Michael Howard on Safer CRT

Mike Howard posted a little item on Safer CRT and the relationship between DevDiv (Developer Division) and SBU (Security Business Unit). He promises more posts on security features in Whidby. I get to work with both groups on a regular basis and it's nice to see the great stuff that can come from this sort of cross-group collaboration. The post is here:

Security Stuff in Whidbey - The Safer CRT

There has always been a very strong relationship with our team and the developer division (aka DevDiv), in part because they take some of our ideas and turn them into solutions that can be used by our developer customers. And I want to take an opportunity over the next few days to outline some of the excellent security stuff added to Whidbey, most of which you will see when beta 2 ships.

One of my favorites is a more up-to-date C runtime library, dubbed the Safer CRT. Let's face it, the CRT of 20 or so years ago has turned out to be a little, well, challenging to use from a security perspective. When David and I wrote Writing Secure Code we wrote an appendix describing "issues" with certain functions in Windows and the CRT. The CRT library folks, under the watchful eye of Martyn Lovell, decided to fix the "Appendix A Problem" and they did so with the Safer CRT.

Comments (2)
  1. Brian,

    We’ve known for years how to make a Safer CRT. What we don’t know how to do, though, is to get rid of all the programs that are using the existing CRT. This is a problem for both Windows and for Unix.

    Remember Sun’s proposal a few years ago to rewrite Unix in Java? It failed. The reason is that there is extremely little incentive to undertake the massive rewriting effort needed for what seem like largely pedagogical reasons.

    There are many cases where the printf() and sprintf() and memcpy() and strcpy() calls in existing programs will never fail. Why should they be rewritten to use safer constructs?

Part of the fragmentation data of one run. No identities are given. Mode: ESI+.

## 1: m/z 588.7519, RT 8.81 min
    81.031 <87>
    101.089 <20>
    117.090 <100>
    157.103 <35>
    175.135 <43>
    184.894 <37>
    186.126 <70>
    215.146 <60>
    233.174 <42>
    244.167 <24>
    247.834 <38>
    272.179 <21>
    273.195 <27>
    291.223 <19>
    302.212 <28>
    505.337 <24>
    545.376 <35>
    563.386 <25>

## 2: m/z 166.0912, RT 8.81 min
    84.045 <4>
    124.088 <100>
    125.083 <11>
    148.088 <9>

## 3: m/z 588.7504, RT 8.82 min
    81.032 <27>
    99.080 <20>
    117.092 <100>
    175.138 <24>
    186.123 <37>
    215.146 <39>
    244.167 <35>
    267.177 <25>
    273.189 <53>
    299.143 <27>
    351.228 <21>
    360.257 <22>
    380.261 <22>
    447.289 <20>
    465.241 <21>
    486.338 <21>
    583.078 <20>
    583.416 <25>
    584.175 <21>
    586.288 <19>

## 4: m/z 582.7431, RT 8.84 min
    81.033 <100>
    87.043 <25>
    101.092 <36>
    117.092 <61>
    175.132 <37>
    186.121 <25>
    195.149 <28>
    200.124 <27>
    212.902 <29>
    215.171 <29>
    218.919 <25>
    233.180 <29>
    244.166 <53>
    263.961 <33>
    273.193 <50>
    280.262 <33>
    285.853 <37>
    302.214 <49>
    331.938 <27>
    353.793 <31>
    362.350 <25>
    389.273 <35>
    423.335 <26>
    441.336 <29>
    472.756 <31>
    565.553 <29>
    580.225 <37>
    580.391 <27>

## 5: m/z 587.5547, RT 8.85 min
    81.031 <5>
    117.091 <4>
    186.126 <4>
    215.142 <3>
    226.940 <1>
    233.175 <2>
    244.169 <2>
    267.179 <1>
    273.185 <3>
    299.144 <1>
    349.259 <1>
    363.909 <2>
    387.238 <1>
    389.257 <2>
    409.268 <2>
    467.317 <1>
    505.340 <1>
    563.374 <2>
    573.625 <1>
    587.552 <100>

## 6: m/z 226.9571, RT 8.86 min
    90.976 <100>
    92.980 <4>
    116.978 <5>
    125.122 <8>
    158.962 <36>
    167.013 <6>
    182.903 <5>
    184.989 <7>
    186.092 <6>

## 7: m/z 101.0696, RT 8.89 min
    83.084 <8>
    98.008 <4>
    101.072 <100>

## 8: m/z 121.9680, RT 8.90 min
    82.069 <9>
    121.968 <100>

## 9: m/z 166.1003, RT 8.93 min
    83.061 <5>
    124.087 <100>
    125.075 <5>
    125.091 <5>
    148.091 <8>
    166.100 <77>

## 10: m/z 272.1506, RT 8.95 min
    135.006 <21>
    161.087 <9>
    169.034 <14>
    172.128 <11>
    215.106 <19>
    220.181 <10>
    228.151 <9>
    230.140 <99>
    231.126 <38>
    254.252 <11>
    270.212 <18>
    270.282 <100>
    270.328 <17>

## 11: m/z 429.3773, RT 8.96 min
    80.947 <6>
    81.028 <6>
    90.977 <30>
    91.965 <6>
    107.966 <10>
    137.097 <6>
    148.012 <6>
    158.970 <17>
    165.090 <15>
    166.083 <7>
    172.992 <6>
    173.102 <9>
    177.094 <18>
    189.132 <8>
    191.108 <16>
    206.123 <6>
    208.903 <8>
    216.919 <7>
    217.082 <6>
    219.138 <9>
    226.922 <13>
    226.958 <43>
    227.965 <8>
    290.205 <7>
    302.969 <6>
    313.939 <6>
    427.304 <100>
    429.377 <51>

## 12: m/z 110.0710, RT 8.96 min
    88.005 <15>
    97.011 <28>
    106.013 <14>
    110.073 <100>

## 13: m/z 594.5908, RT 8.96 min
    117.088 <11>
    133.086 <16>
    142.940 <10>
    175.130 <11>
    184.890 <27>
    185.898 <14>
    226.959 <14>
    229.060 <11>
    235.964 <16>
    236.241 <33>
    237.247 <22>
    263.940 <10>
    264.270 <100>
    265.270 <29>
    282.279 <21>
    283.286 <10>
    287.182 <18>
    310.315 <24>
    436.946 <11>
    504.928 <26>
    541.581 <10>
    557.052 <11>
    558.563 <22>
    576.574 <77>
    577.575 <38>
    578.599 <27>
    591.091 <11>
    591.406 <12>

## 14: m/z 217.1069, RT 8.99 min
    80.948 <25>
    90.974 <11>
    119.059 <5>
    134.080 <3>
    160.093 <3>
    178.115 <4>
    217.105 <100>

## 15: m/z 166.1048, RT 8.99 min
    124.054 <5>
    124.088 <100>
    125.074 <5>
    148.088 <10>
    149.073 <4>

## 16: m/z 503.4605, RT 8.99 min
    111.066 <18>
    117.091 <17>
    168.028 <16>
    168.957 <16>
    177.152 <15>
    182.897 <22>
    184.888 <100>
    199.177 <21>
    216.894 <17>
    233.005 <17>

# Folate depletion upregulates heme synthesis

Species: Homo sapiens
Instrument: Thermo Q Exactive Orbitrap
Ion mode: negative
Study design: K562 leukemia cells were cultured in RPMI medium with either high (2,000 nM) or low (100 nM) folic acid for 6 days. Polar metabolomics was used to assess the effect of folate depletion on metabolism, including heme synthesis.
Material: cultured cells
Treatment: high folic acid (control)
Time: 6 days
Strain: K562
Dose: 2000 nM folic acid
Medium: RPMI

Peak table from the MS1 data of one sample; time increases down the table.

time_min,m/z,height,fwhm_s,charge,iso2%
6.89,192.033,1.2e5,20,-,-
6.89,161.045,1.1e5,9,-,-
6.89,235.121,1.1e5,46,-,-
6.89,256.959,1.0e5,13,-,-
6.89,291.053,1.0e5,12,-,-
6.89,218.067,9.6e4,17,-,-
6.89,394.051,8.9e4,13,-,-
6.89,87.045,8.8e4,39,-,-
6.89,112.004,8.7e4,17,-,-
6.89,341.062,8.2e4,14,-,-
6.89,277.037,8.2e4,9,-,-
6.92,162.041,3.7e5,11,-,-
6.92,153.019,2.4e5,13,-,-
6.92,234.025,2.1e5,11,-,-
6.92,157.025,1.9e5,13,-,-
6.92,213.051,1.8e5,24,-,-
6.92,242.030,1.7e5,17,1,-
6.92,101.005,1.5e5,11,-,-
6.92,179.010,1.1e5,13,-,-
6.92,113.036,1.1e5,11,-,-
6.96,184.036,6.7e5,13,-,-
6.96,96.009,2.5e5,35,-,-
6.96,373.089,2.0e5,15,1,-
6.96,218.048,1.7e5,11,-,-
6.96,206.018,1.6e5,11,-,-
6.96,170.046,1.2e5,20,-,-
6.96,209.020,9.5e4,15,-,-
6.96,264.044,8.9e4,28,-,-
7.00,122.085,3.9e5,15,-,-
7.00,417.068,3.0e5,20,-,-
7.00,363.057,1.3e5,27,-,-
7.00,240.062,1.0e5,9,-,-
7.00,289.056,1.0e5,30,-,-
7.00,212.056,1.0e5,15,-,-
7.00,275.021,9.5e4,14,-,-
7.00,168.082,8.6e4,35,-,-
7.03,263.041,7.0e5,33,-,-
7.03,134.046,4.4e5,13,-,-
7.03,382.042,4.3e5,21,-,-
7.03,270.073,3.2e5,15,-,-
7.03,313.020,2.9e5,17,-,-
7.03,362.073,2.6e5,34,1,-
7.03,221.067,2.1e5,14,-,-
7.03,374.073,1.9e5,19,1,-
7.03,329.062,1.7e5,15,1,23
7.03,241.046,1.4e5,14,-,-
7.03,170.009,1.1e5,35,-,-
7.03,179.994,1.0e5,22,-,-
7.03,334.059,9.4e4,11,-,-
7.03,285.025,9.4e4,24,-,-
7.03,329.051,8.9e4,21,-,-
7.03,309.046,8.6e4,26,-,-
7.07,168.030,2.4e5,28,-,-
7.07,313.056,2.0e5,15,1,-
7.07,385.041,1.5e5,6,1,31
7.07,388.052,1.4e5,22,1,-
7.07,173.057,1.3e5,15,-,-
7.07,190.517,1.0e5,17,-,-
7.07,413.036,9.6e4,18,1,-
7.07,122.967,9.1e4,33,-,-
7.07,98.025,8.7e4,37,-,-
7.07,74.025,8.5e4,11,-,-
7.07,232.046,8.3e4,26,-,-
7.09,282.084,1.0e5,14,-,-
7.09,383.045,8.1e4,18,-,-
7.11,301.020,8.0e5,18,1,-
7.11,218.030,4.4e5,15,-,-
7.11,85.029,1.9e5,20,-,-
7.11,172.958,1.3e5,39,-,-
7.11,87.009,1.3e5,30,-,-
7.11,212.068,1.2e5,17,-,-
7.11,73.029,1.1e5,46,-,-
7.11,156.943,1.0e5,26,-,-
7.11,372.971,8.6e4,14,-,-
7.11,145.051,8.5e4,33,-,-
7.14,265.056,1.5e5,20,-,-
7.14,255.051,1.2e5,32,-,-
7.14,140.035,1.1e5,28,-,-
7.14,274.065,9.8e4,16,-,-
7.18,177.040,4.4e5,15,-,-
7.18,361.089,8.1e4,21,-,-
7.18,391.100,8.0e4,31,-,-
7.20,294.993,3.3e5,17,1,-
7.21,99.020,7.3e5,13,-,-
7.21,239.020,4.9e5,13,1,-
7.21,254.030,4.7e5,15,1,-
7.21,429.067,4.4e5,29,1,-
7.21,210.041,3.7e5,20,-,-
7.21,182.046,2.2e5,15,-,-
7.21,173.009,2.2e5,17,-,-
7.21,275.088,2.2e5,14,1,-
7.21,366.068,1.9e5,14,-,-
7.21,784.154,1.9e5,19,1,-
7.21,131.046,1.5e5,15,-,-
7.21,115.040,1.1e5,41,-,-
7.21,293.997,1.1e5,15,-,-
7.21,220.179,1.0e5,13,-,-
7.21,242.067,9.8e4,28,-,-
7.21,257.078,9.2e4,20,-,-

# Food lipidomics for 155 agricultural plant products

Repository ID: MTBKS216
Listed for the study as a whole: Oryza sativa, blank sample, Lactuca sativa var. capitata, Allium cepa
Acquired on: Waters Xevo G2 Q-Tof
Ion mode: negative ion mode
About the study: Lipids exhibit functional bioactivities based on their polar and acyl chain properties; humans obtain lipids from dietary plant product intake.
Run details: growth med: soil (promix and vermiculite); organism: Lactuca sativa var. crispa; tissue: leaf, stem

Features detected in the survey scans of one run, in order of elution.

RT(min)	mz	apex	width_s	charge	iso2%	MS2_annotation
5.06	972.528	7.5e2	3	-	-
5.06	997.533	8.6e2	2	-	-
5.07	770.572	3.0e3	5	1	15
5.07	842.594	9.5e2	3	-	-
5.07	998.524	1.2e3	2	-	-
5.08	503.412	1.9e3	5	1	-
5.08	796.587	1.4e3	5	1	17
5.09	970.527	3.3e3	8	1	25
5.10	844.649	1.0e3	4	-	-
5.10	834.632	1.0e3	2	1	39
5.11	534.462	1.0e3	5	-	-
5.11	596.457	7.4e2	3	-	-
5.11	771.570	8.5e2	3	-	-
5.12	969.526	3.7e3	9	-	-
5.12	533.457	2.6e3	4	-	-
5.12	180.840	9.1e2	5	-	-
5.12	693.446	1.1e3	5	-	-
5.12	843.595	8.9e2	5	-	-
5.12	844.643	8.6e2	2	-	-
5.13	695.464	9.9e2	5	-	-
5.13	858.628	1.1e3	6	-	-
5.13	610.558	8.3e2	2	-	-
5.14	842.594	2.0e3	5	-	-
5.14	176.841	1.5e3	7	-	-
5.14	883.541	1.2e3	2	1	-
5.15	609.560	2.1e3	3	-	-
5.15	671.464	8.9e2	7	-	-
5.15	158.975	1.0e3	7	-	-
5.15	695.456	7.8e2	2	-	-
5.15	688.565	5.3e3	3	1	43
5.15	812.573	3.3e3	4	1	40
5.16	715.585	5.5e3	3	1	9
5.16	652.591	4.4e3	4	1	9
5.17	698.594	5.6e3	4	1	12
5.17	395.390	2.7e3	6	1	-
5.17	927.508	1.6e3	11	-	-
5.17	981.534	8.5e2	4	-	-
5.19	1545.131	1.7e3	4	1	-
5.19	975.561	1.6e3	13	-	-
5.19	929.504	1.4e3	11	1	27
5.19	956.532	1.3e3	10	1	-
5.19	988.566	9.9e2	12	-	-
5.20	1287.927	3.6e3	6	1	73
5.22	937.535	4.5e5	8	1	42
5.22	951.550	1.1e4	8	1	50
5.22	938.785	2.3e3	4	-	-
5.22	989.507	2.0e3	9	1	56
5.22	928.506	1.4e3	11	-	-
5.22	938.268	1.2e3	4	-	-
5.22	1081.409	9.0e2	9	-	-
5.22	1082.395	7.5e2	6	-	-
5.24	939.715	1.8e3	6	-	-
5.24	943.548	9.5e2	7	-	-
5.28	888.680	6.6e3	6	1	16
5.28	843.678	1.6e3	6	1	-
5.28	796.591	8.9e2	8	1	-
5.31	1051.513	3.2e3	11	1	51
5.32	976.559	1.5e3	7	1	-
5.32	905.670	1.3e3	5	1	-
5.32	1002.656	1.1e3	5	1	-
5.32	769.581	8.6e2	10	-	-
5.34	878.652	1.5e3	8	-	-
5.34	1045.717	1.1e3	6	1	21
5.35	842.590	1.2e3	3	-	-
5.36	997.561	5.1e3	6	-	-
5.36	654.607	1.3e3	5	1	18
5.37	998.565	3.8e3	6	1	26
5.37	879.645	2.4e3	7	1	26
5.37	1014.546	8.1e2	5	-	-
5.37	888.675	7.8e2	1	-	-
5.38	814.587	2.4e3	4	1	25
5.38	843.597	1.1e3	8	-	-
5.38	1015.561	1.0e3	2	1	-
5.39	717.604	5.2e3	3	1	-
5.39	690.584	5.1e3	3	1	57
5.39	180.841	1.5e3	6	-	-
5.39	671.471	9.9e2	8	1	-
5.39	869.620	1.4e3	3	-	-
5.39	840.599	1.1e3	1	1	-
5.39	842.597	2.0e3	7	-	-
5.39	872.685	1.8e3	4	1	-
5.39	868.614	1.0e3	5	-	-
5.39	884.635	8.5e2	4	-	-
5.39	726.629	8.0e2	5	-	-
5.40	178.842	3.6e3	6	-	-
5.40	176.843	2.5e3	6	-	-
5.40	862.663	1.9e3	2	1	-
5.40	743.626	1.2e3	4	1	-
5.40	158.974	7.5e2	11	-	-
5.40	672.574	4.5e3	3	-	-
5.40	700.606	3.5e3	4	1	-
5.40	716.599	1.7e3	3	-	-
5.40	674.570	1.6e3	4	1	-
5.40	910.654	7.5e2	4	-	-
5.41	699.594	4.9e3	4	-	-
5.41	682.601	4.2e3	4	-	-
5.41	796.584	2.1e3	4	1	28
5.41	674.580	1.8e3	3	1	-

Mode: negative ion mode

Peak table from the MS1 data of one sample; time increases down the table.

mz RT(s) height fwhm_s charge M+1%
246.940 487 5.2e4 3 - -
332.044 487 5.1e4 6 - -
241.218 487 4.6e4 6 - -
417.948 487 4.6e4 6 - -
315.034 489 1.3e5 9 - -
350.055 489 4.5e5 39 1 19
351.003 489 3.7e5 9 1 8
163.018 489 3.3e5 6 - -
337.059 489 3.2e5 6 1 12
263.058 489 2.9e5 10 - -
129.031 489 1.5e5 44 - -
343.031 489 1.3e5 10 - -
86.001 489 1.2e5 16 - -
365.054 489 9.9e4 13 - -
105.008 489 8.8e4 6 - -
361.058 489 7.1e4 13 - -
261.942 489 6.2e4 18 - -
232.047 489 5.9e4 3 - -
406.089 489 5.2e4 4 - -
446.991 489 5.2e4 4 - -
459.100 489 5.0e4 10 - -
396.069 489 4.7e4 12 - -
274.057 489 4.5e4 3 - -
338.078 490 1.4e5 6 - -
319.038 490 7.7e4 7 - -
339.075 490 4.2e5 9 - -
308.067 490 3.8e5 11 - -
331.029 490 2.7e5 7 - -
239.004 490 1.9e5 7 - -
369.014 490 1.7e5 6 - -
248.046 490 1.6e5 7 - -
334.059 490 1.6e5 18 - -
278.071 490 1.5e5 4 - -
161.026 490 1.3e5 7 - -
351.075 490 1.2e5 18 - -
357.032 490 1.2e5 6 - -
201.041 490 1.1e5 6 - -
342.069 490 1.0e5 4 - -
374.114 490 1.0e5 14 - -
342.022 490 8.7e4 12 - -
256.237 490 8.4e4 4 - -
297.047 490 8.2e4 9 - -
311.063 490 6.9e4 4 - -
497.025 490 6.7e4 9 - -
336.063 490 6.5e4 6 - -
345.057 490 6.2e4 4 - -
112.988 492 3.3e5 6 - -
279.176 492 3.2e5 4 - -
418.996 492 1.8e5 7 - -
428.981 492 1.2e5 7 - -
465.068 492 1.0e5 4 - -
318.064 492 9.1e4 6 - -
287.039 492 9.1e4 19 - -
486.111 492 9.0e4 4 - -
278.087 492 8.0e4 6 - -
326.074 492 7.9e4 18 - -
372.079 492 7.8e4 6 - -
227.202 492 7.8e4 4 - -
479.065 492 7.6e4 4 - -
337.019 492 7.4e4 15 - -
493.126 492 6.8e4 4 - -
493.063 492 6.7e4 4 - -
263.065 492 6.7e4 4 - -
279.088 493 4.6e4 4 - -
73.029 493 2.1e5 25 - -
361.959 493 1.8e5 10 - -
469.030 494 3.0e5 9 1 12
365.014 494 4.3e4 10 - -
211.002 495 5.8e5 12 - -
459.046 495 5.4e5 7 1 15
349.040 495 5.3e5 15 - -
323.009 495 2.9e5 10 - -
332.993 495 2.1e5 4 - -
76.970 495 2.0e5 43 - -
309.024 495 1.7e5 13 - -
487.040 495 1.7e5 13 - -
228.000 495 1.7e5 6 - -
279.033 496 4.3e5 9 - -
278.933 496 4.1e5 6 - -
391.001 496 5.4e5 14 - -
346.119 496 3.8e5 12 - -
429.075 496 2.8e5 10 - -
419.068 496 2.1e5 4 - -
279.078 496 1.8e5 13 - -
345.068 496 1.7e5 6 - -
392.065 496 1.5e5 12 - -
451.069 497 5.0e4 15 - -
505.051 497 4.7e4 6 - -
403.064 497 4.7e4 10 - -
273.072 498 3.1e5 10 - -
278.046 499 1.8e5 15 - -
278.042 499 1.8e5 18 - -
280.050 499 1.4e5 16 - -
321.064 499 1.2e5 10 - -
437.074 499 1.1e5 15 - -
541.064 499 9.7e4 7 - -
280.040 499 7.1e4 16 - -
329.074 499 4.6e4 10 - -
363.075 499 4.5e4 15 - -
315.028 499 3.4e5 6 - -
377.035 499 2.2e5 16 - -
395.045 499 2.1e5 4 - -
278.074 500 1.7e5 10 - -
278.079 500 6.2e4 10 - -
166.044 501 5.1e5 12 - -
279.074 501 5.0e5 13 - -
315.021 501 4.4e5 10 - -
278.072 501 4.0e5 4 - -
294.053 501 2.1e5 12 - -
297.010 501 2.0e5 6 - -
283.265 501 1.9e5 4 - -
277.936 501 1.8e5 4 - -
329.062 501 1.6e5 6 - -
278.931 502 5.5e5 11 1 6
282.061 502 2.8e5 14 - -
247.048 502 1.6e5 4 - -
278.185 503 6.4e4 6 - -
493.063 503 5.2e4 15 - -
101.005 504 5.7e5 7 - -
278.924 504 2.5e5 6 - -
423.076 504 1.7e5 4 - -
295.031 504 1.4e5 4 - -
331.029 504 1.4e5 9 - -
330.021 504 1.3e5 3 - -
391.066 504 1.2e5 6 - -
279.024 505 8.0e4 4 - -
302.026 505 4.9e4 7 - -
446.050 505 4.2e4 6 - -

This is what is behind Microsoft’s code annotation effort, of course. The idea that "safe" invocations of "unsafe" function calls are checkable. (You can’t tell if something is always unsafe, you can’t tell if all things are safe, but you can say that some times are always safe. This is an application of Turing and Rice.)

    Personally, I’m on the other side of the fence. I believe that we should be systematically removing things from CRT and other widely used platforms. This is the best way to deal with the legacy code problem: kill it. But that takes discipline that Microsoft, Sun, Linus, Stallman and others have been unwilling to push onto their customers.

    How is the weather out in Redmond?

  2. Hi Simson,

    The weather has been cold, rainy, and sunny at the same time. Very mixed. 🙂

    While I understand your thoughts on this, I personally think we need to remain pragmatic about the large amount of legacy code that gets recompiled into updated applications. By depreciating some of these functions we can spit out compiler warnings and developers can decide whether they want to rewrite the affected code in their applications. (I believe that the next version of MFC is being compiled using some of these updated functions.) While this approach wont guarantee that you’ll write completely safe code, it does make it easier to write safer code. You should check out the comments in Mike’s series on this subject. He’s studied this a lot more deeply than I have.

    While I agree in principle that re-engineering sounds like a good idea, I don’t think it works that well in practice. We (developers) end up having to relearn everything that the original code writer had to learn to write the code in the first place. These are some of my favorite articles on that subject:




    I really appreciate you taking the time to share your thoughts on this. Please feel free to drop me a note anytime at brianjo@microsoft.com if you want to contact me directly.



    BTW: Go Patriots! 🙂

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